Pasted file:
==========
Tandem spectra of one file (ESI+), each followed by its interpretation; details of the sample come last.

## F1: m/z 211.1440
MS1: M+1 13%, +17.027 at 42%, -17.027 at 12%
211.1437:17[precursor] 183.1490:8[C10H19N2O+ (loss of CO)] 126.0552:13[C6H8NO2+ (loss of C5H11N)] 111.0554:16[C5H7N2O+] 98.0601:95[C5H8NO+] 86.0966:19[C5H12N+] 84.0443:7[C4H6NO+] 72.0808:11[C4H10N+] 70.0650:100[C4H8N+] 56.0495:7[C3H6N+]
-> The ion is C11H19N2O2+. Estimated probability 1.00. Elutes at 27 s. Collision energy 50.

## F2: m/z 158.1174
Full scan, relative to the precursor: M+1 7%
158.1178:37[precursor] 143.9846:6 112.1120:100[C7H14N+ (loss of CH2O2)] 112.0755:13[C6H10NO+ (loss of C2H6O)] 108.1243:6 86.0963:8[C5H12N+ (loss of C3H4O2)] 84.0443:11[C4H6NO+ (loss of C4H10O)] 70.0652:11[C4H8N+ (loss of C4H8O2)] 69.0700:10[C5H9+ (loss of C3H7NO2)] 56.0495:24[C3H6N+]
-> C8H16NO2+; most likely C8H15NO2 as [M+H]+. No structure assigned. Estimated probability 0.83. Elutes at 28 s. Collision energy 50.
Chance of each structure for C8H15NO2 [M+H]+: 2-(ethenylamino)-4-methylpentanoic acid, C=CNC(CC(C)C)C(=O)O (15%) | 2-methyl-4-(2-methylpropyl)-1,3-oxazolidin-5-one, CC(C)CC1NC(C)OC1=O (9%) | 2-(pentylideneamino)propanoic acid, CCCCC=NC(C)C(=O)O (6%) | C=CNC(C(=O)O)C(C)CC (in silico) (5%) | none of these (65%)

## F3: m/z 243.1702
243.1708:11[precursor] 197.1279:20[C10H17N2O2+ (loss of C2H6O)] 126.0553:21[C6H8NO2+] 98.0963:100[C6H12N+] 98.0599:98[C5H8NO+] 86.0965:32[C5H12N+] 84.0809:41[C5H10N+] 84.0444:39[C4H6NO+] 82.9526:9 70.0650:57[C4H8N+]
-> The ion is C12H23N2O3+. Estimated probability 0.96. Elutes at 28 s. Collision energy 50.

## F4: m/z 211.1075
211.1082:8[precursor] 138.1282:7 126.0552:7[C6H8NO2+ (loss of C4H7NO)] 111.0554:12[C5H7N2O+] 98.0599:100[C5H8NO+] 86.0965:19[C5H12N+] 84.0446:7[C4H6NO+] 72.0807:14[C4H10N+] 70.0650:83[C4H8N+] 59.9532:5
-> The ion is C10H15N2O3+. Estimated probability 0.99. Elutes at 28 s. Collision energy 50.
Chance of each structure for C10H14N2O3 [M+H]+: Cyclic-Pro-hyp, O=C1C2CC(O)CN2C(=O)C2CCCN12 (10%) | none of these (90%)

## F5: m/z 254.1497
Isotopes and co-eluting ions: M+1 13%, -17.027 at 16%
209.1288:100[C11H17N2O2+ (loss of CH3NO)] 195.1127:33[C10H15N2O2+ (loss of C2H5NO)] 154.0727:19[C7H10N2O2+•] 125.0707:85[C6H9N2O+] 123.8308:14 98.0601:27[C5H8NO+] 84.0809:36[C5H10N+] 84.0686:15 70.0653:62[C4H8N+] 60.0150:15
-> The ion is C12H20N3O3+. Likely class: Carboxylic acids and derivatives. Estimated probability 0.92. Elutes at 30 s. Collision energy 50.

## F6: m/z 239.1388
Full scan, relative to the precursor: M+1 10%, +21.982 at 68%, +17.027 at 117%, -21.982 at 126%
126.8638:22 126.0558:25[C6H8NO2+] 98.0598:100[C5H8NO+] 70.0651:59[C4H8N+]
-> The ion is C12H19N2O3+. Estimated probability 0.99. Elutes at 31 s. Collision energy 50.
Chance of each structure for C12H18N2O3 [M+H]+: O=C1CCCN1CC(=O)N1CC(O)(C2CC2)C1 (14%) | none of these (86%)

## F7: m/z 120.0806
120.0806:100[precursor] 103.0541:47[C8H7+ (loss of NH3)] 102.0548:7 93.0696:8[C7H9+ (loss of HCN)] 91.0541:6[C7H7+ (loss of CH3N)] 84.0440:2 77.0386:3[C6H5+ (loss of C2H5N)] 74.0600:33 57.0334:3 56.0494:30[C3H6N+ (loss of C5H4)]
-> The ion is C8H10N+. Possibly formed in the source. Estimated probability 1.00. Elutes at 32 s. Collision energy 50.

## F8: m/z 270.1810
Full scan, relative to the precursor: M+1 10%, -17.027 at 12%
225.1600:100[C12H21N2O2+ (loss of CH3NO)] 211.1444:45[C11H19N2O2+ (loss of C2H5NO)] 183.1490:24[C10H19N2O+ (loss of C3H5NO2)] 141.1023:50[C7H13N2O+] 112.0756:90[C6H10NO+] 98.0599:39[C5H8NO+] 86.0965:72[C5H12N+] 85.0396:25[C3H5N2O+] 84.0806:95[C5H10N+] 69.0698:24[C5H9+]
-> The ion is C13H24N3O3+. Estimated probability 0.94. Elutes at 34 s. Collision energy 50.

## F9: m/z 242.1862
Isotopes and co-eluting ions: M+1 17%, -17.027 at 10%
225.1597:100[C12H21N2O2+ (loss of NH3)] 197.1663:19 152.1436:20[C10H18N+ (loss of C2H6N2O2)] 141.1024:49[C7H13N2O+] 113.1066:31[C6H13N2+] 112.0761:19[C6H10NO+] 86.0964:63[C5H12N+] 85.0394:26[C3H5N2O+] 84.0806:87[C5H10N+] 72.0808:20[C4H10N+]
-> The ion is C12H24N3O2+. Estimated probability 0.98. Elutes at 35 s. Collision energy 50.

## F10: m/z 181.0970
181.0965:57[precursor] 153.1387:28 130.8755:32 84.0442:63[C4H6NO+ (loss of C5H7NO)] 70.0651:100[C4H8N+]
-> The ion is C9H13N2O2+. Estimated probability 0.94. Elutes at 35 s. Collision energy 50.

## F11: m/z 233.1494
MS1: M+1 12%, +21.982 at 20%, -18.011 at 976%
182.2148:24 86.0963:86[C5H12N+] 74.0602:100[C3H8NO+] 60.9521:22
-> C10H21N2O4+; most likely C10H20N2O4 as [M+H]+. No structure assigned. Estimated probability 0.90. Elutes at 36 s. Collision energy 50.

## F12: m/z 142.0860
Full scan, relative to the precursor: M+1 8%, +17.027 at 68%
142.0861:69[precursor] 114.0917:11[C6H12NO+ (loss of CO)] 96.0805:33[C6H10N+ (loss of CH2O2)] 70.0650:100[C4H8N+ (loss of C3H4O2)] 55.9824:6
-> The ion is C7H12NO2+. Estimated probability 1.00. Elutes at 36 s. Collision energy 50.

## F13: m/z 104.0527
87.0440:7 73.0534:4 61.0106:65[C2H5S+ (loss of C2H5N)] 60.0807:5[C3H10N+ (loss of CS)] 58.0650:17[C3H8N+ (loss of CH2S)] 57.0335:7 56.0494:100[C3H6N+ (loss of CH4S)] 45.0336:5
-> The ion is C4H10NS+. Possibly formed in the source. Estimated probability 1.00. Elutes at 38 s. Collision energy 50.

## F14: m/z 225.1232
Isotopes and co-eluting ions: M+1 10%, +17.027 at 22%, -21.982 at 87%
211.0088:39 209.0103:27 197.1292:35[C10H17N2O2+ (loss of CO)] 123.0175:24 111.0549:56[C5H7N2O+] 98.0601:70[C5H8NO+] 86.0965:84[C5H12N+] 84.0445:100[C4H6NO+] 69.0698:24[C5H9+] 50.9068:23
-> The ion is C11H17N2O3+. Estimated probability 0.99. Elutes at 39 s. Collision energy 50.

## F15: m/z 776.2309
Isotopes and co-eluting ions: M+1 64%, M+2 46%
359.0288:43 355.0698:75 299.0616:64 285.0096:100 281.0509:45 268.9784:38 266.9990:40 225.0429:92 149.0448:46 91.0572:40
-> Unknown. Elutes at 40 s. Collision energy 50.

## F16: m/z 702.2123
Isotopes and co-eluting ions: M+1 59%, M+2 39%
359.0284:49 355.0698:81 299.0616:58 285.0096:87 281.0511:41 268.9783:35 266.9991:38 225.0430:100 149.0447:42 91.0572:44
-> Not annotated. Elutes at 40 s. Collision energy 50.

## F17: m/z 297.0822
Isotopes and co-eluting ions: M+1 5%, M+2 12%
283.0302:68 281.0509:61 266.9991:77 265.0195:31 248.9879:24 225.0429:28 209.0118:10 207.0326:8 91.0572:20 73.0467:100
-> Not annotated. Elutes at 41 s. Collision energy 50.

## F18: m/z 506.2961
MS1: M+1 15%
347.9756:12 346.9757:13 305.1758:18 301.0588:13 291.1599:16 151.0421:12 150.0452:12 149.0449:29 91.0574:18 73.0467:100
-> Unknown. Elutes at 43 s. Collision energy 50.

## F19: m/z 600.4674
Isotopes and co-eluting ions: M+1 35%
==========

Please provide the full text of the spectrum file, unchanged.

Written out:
Tandem spectra of one file (ESI+), each followed by its interpretation; details of the sample come last.

## F1: m/z 211.1440
MS1: M+1 13%, +17.027 at 42%, -17.027 at 12%
211.1437:17[precursor] 183.1490:8[C10H19N2O+ (loss of CO)] 126.0552:13[C6H8NO2+ (loss of C5H11N)] 111.0554:16[C5H7N2O+] 98.0601:95[C5H8NO+] 86.0966:19[C5H12N+] 84.0443:7[C4H6NO+] 72.0808:11[C4H10N+] 70.0650:100[C4H8N+] 56.0495:7[C3H6N+]
-> The ion is C11H19N2O2+. Estimated probability 1.00. Elutes at 27 s. Collision energy 50.

## F2: m/z 158.1174
Full scan, relative to the precursor: M+1 7%
158.1178:37[precursor] 143.9846:6 112.1120:100[C7H14N+ (loss of CH2O2)] 112.0755:13[C6H10NO+ (loss of C2H6O)] 108.1243:6 86.0963:8[C5H12N+ (loss of C3H4O2)] 84.0443:11[C4H6NO+ (loss of C4H10O)] 70.0652:11[C4H8N+ (loss of C4H8O2)] 69.0700:10[C5H9+ (loss of C3H7NO2)] 56.0495:24[C3H6N+]
-> C8H16NO2+; most likely C8H15NO2 as [M+H]+. No structure assigned. Estimated probability 0.83. Elutes at 28 s. Collision energy 50.
Chance of each structure for C8H15NO2 [M+H]+: 2-(ethenylamino)-4-methylpentanoic acid, C=CNC(CC(C)C)C(=O)O (15%) | 2-methyl-4-(2-methylpropyl)-1,3-oxazolidin-5-one, CC(C)CC1NC(C)OC1=O (9%) | 2-(pentylideneamino)propanoic acid, CCCCC=NC(C)C(=O)O (6%) | C=CNC(C(=O)O)C(C)CC (in silico) (5%) | none of these (65%)

## F3: m/z 243.1702
243.1708:11[precursor] 197.1279:20[C10H17N2O2+ (loss of C2H6O)] 126.0553:21[C6H8NO2+] 98.0963:100[C6H12N+] 98.0599:98[C5H8NO+] 86.0965:32[C5H12N+] 84.0809:41[C5H10N+] 84.0444:39[C4H6NO+] 82.9526:9 70.0650:57[C4H8N+]
-> The ion is C12H23N2O3+. Estimated probability 0.96. Elutes at 28 s. Collision energy 50.

## F4: m/z 211.1075
211.1082:8[precursor] 138.1282:7 126.0552:7[C6H8NO2+ (loss of C4H7NO)] 111.0554:12[C5H7N2O+] 98.0599:100[C5H8NO+] 86.0965:19[C5H12N+] 84.0446:7[C4H6NO+] 72.0807:14[C4H10N+] 70.0650:83[C4H8N+] 59.9532:5
-> The ion is C10H15N2O3+. Estimated probability 0.99. Elutes at 28 s. Collision energy 50.
Chance of each structure for C10H14N2O3 [M+H]+: Cyclic-Pro-hyp, O=C1C2CC(O)CN2C(=O)C2CCCN12 (10%) | none of these (90%)

## F5: m/z 254.1497
Isotopes and co-eluting ions: M+1 13%, -17.027 at 16%
209.1288:100[C11H17N2O2+ (loss of CH3NO)] 195.1127:33[C10H15N2O2+ (loss of C2H5NO)] 154.0727:19[C7H10N2O2+•] 125.0707:85[C6H9N2O+] 123.8308:14 98.0601:27[C5H8NO+] 84.0809:36[C5H10N+] 84.0686:15 70.0653:62[C4H8N+] 60.0150:15
-> The ion is C12H20N3O3+. Likely class: Carboxylic acids and derivatives. Estimated probability 0.92. Elutes at 30 s. Collision energy 50.

## F6: m/z 239.1388
Full scan, relative to the precursor: M+1 10%, +21.982 at 68%, +17.027 at 117%, -21.982 at 126%
126.8638:22 126.0558:25[C6H8NO2+] 98.0598:100[C5H8NO+] 70.0651:59[C4H8N+]
-> The ion is C12H19N2O3+. Estimated probability 0.99. Elutes at 31 s. Collision energy 50.
Chance of each structure for C12H18N2O3 [M+H]+: O=C1CCCN1CC(=O)N1CC(O)(C2CC2)C1 (14%) | none of these (86%)

## F7: m/z 120.0806
120.0806:100[precursor] 103.0541:47[C8H7+ (loss of NH3)] 102.0548:7 93.0696:8[C7H9+ (loss of HCN)] 91.0541:6[C7H7+ (loss of CH3N)] 84.0440:2 77.0386:3[C6H5+ (loss of C2H5N)] 74.0600:33 57.0334:3 56.0494:30[C3H6N+ (loss of C5H4)]
-> The ion is C8H10N+. Possibly formed in the source. Estimated probability 1.00. Elutes at 32 s. Collision energy 50.

## F8: m/z 270.1810
Full scan, relative to the precursor: M+1 10%, -17.027 at 12%
225.1600:100[C12H21N2O2+ (loss of CH3NO)] 211.1444:45[C11H19N2O2+ (loss of C2H5NO)] 183.1490:24[C10H19N2O+ (loss of C3H5NO2)] 141.1023:50[C7H13N2O+] 112.0756:90[C6H10NO+] 98.0599:39[C5H8NO+] 86.0965:72[C5H12N+] 85.0396:25[C3H5N2O+] 84.0806:95[C5H10N+] 69.0698:24[C5H9+]
-> The ion is C13H24N3O3+. Estimated probability 0.94. Elutes at 34 s. Collision energy 50.

## F9: m/z 242.1862
Isotopes and co-eluting ions: M+1 17%, -17.027 at 10%
225.1597:100[C12H21N2O2+ (loss of NH3)] 197.1663:19 152.1436:20[C10H18N+ (loss of C2H6N2O2)] 141.1024:49[C7H13N2O+] 113.1066:31[C6H13N2+] 112.0761:19[C6H10NO+] 86.0964:63[C5H12N+] 85.0394:26[C3H5N2O+] 84.0806:87[C5H10N+] 72.0808:20[C4H10N+]
-> The ion is C12H24N3O2+. Estimated probability 0.98. Elutes at 35 s. Collision energy 50.

## F10: m/z 181.0970
181.0965:57[precursor] 153.1387:28 130.8755:32 84.0442:63[C4H6NO+ (loss of C5H7NO)] 70.0651:100[C4H8N+]
-> The ion is C9H13N2O2+. Estimated probability 0.94. Elutes at 35 s. Collision energy 50.

## F11: m/z 233.1494
MS1: M+1 12%, +21.982 at 20%, -18.011 at 976%
182.2148:24 86.0963:86[C5H12N+] 74.0602:100[C3H8NO+] 60.9521:22
-> C10H21N2O4+; most likely C10H20N2O4 as [M+H]+. No structure assigned. Estimated probability 0.90. Elutes at 36 s. Collision energy 50.

## F12: m/z 142.0860
Full scan, relative to the precursor: M+1 8%, +17.027 at 68%
142.0861:69[precursor] 114.0917:11[C6H12NO+ (loss of CO)] 96.0805:33[C6H10N+ (loss of CH2O2)] 70.0650:100[C4H8N+ (loss of C3H4O2)] 55.9824:6
-> The ion is C7H12NO2+. Estimated probability 1.00. Elutes at 36 s. Collision energy 50.

## F13: m/z 104.0527
87.0440:7 73.0534:4 61.0106:65[C2H5S+ (loss of C2H5N)] 60.0807:5[C3H10N+ (loss of CS)] 58.0650:17[C3H8N+ (loss of CH2S)] 57.0335:7 56.0494:100[C3H6N+ (loss of CH4S)] 45.0336:5
-> The ion is C4H10NS+. Possibly formed in the source. Estimated probability 1.00. Elutes at 38 s. Collision energy 50.

## F14: m/z 225.1232
Isotopes and co-eluting ions: M+1 10%, +17.027 at 22%, -21.982 at 87%
211.0088:39 209.0103:27 197.1292:35[C10H17N2O2+ (loss of CO)] 123.0175:24 111.0549:56[C5H7N2O+] 98.0601:70[C5H8NO+] 86.0965:84[C5H12N+] 84.0445:100[C4H6NO+] 69.0698:24[C5H9+] 50.9068:23
-> The ion is C11H17N2O3+. Estimated probability 0.99. Elutes at 39 s. Collision energy 50.

## F15: m/z 776.2309
Isotopes and co-eluting ions: M+1 64%, M+2 46%
359.0288:43 355.0698:75 299.0616:64 285.0096:100 281.0509:45 268.9784:38 266.9990:40 225.0429:92 149.0448:46 91.0572:40
-> Unknown. Elutes at 40 s. Collision energy 50.

## F16: m/z 702.2123
Isotopes and co-eluting ions: M+1 59%, M+2 39%
359.0284:49 355.0698:81 299.0616:58 285.0096:87 281.0511:41 268.9783:35 266.9991:38 225.0430:100 149.0447:42 91.0572:44
-> Not annotated. Elutes at 40 s. Collision energy 50.

## F17: m/z 297.0822
Isotopes and co-eluting ions: M+1 5%, M+2 12%
283.0302:68 281.0509:61 266.9991:77 265.0195:31 248.9879:24 225.0429:28 209.0118:10 207.0326:8 91.0572:20 73.0467:100
-> Not annotated. Elutes at 41 s. Collision energy 50.

## F18: m/z 506.2961
MS1: M+1 15%
347.9756:12 346.9757:13 305.1758:18 301.0588:13 291.1599:16 151.0421:12 150.0452:12 149.0449:29 91.0574:18 73.0467:100
-> Unknown. Elutes at 43 s. Collision energy 50.

## F19: m/z 600.4674
Isotopes and co-eluting ions: M+1 35%